Your First Green Laser

What is a Green Laser?

Green lasers work slightly differently from your standard ‘keyring’ low powered red pointers that you can pick up for less than a £1. Green lasers are DPSS lasers. DPSS stands for Diode-Pumped Solid State. In a nutshell, this means the green laser light is made from another frequency of light first, rather than just producing green light straight away.

Now let's get the physics out of the way:
Green DPSS lasers work by having a higher powered Infra-red laser diode which emits 808nm light. This is said to ‘pump’ light into a crystal. Usually the crystal is a neodymium doped yttrium orthvanadate (Nd:YVO4) crystal which produces 1064 nm wavelength light. This is then frequency doubled using a nonlinear optical process in a KTP crystal, producing 532 nm light. Green DPSS lasers are usually around 20% efficient, although some lasers have been reported to be 35% efficient. In other words, a green DPSS laser using a 2.5 W pump diode would be expected to output around 500 mW of 532 nm light.

So now you know how they work, which one should you buy?

Typically, most first time buyers, as with anything, don’t have the money to commit to a top of the range super high powered laser. So we tend to start off on a fairly low to mid powered laser.

DealExtreme is a fantastic place to buy a cheap low/mid spec’d laser, making it ideal for first time buyers. All products are free shipping (which take about 10-14 days typically to arrive).

There are better shops to buy lasers from out there, e.g. you can’t go wrong with anything from Nova Lasers. But the prices are higher, as you will receive a high quality laser with excellent specifications and a decent warranty. All lasers I suggest for first time buyers will be from DealExtreme, as they offer the best value for money.

Now, several factors will affect which model you wish to purchase:

Do you have a preference for rechargeables?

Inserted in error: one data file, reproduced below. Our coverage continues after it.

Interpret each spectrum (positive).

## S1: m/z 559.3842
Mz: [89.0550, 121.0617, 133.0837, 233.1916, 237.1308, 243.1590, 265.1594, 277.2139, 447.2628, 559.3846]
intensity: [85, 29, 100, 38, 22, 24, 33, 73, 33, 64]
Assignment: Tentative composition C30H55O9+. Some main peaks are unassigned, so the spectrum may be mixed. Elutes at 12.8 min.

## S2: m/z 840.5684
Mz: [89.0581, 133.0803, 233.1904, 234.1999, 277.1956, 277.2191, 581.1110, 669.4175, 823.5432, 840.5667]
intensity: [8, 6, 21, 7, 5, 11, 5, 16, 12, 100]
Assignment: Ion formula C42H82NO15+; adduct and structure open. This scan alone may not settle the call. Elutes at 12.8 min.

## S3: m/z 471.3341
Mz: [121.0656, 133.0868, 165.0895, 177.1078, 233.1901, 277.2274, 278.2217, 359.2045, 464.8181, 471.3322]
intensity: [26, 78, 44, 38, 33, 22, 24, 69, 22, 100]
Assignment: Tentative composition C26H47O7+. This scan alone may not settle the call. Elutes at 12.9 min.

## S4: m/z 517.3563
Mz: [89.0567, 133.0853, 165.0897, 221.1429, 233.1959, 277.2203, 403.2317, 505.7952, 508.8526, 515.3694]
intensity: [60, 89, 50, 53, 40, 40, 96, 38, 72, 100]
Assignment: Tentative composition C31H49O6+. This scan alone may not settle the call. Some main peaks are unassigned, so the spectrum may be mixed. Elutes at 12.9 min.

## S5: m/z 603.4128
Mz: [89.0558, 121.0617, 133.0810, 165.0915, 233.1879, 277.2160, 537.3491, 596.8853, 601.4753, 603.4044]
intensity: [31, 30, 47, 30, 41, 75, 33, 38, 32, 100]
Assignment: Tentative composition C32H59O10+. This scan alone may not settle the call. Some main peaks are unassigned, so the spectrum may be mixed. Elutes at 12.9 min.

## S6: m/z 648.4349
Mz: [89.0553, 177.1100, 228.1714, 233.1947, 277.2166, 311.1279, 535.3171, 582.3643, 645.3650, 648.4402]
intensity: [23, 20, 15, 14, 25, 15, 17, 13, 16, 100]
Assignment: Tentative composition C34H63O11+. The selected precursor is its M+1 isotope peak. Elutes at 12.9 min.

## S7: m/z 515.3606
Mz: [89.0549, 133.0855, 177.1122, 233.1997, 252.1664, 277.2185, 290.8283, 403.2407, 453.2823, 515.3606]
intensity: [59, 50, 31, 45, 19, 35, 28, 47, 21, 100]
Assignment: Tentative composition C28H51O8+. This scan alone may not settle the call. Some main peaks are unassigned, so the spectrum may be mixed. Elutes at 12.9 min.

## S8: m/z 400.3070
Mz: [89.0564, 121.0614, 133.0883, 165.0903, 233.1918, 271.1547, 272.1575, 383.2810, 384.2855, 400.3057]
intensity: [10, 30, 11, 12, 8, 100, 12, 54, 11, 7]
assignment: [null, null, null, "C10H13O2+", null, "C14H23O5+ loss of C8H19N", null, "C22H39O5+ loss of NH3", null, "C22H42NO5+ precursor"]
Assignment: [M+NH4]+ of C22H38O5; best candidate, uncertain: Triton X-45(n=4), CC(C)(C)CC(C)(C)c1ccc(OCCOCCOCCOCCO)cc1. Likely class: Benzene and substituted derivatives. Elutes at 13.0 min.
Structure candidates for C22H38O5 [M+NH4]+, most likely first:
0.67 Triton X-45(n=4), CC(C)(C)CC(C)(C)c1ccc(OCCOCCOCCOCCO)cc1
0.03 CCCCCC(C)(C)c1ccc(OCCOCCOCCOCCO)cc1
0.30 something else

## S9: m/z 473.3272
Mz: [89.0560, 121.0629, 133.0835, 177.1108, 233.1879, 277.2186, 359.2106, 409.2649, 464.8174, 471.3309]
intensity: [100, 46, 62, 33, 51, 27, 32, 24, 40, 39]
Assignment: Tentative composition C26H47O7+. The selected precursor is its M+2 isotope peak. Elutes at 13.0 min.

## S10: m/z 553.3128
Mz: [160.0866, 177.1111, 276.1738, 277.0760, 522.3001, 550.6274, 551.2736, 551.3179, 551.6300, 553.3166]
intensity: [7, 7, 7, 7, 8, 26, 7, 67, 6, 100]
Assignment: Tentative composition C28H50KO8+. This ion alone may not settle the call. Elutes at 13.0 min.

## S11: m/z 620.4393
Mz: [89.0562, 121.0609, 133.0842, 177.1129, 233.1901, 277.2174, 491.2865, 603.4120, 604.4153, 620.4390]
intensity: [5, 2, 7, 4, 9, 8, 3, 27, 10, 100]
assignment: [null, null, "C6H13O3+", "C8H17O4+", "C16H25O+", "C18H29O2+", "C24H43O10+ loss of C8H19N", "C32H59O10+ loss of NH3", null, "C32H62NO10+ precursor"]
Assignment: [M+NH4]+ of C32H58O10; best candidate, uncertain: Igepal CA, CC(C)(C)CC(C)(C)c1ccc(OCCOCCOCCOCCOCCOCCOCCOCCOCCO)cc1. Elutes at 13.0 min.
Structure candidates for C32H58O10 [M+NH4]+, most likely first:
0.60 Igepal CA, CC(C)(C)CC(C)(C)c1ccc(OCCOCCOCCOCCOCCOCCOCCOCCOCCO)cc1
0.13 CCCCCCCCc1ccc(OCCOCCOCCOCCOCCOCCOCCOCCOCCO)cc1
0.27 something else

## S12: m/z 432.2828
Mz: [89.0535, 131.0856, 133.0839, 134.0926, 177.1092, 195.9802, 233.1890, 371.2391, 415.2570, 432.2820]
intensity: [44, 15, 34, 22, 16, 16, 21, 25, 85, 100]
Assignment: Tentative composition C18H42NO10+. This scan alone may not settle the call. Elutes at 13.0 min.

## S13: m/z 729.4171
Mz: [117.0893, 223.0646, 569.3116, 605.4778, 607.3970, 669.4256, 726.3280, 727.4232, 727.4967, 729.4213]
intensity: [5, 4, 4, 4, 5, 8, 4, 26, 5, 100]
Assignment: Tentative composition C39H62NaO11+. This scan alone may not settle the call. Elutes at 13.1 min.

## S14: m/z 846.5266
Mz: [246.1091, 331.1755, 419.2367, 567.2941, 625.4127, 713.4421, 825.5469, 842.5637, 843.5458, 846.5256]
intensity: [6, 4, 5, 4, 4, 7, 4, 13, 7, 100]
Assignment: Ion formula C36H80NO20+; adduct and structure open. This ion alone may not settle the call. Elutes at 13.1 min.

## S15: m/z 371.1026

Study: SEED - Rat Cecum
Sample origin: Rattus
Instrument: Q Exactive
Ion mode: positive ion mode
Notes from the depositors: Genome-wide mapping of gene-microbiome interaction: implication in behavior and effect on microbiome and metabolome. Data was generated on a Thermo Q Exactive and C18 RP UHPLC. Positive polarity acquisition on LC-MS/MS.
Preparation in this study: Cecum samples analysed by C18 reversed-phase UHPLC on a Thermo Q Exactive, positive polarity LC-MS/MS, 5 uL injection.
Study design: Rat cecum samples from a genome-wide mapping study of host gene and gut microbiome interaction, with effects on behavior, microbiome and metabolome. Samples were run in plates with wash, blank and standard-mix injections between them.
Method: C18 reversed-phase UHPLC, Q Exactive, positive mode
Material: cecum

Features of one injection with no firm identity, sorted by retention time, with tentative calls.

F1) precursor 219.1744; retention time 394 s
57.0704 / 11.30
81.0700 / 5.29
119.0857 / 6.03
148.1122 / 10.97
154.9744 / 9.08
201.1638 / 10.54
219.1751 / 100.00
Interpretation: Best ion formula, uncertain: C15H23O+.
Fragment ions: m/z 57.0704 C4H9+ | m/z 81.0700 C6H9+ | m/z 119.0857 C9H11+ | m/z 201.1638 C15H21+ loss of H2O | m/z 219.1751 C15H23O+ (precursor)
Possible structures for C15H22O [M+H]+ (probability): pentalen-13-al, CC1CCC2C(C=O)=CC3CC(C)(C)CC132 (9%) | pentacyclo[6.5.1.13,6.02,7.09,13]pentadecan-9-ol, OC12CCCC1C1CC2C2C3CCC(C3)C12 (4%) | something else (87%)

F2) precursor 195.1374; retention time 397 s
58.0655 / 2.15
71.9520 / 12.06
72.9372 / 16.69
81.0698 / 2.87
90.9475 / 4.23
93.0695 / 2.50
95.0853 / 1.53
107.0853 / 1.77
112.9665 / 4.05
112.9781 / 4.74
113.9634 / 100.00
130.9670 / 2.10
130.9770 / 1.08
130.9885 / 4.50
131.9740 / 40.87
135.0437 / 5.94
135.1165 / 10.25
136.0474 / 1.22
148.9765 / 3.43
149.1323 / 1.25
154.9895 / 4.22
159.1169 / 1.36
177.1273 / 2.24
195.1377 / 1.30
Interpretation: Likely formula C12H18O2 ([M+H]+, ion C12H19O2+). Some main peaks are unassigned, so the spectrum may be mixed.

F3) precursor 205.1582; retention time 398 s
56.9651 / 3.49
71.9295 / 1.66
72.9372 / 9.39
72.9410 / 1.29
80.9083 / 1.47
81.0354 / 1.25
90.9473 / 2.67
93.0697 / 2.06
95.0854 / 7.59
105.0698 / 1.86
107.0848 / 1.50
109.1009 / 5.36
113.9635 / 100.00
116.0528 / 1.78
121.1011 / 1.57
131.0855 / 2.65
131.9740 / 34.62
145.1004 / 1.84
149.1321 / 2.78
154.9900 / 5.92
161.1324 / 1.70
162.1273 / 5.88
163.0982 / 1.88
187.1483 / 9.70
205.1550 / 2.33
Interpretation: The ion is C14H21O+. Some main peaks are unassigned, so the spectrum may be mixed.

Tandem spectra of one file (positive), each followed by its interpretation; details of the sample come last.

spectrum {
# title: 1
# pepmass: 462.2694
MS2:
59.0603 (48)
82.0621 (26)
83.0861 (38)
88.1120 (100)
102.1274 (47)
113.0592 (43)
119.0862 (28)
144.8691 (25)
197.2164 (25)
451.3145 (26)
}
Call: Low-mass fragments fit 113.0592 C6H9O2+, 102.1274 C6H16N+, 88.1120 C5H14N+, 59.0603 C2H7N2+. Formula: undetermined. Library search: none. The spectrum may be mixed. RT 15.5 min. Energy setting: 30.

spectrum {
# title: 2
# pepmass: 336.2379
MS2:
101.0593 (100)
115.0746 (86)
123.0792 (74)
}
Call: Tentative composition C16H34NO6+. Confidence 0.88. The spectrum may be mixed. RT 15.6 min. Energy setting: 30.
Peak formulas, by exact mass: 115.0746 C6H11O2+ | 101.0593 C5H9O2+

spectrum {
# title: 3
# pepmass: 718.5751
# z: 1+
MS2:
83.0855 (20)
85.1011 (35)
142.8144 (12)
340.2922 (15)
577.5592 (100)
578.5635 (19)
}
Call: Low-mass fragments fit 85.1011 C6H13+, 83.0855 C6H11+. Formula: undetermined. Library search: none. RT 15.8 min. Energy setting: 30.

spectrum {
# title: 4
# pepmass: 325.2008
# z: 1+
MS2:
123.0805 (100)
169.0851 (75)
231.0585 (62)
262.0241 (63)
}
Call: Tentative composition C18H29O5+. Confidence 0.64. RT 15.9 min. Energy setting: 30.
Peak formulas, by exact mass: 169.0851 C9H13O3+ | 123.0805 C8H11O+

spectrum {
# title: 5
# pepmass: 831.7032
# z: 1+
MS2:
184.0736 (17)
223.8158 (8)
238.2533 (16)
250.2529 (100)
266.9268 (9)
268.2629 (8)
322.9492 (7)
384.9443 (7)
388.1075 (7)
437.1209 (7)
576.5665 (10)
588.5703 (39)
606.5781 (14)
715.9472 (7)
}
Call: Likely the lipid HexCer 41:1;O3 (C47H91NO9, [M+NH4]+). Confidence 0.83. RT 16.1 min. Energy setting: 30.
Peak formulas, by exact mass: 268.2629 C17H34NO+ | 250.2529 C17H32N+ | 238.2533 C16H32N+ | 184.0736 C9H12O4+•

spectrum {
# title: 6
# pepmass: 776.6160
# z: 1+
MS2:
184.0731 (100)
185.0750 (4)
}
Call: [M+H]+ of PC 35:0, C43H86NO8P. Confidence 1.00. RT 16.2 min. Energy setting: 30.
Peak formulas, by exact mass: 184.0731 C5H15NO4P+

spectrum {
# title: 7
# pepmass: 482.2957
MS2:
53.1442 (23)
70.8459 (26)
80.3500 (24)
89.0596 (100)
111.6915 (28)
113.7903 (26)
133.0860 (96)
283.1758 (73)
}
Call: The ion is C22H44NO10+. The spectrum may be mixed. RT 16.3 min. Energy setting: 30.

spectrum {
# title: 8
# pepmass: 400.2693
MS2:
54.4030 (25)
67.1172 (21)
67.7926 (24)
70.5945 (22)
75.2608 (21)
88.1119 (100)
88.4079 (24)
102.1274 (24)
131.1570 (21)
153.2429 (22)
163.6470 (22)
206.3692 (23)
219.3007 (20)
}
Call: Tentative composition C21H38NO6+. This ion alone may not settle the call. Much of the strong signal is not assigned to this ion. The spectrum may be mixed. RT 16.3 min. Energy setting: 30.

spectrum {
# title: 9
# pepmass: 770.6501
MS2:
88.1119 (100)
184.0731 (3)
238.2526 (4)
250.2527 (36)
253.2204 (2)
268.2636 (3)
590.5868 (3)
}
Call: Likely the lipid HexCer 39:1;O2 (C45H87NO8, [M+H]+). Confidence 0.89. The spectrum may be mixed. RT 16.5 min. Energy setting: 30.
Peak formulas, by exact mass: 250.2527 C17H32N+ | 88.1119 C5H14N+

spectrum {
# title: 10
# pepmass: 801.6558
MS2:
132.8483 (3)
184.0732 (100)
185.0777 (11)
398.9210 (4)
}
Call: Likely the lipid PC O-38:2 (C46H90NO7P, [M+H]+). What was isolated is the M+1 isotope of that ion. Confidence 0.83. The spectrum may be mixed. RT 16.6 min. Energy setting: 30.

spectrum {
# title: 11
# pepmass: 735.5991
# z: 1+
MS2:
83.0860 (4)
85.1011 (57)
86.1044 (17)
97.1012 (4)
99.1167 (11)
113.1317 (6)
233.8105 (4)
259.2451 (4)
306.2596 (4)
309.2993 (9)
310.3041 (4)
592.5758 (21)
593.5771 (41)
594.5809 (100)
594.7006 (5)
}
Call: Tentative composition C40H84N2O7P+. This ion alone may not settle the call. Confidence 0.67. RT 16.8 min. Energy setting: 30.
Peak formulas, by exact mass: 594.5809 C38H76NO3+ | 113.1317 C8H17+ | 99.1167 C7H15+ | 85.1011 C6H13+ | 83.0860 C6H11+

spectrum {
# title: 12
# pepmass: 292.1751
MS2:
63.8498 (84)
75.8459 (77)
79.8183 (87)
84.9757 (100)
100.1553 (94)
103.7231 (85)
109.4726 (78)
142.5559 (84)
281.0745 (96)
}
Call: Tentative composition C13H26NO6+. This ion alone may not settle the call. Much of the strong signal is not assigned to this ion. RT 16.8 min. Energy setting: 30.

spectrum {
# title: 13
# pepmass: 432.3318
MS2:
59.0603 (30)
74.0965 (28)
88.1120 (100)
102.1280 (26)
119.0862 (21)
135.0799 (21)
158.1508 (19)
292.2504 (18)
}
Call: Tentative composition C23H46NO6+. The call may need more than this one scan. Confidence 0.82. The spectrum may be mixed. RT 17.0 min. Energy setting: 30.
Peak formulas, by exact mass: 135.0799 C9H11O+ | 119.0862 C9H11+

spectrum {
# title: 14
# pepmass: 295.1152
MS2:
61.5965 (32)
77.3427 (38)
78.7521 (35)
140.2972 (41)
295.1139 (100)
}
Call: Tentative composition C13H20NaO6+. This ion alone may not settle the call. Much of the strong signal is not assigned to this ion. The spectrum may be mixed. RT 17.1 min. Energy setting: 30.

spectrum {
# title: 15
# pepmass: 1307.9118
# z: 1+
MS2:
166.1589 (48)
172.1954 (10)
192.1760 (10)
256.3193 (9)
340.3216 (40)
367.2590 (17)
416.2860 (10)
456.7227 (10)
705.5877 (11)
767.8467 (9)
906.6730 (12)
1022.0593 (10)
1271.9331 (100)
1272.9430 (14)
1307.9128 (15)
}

What style of battery? AA / AAA / CR123A / CR2
If you chose rechargeables, do you have the right charger?

Pen style – small and compact, but have short duty cycles, as only limited amounts of heat can be dissipated. These lasers tend to take single use AAA or AA batteries

Flashlight style – usually a bit bulkier, the advantage of this is that they can operate with a higher duty cycle. These are most likely to take rechargeable batteries such as lithium 3.6V CR123A’s, or CR2 type.

What’s a Duty Cycle?
Put simply a duty cycle is the time you can safely operate the laser before it heats up too much, possible damaging the laser unit, or artefacts in the beam, or mode hopping starts to occur. Typically 2 mins on, 1 min off etc. Usually the better heatsinking or cooling the diode assembly has, the longer it can be continuously operated. Large laser modules in big aluminium heatsinks can be operated at 100% duty cycle i.e. they can be switched on indefinitely. But this is not usually the case for portable lasers.

IR Filters
Personally I think too much of a fuss it made about IR filters, but they are nice to have, especially on higher powered models. Some people refuse to buy a low powered laser because it doesn’t have an IR filter, but I don’t think it’s too much of a problem. But anything less and 100mW of green should be fine without one. An IR filter blocks ‘stray’ unconverted infra-red light from the DPSS assembly. In large amount this can damage your eyes. But diverges very quickly and is minimal at low powered lasers.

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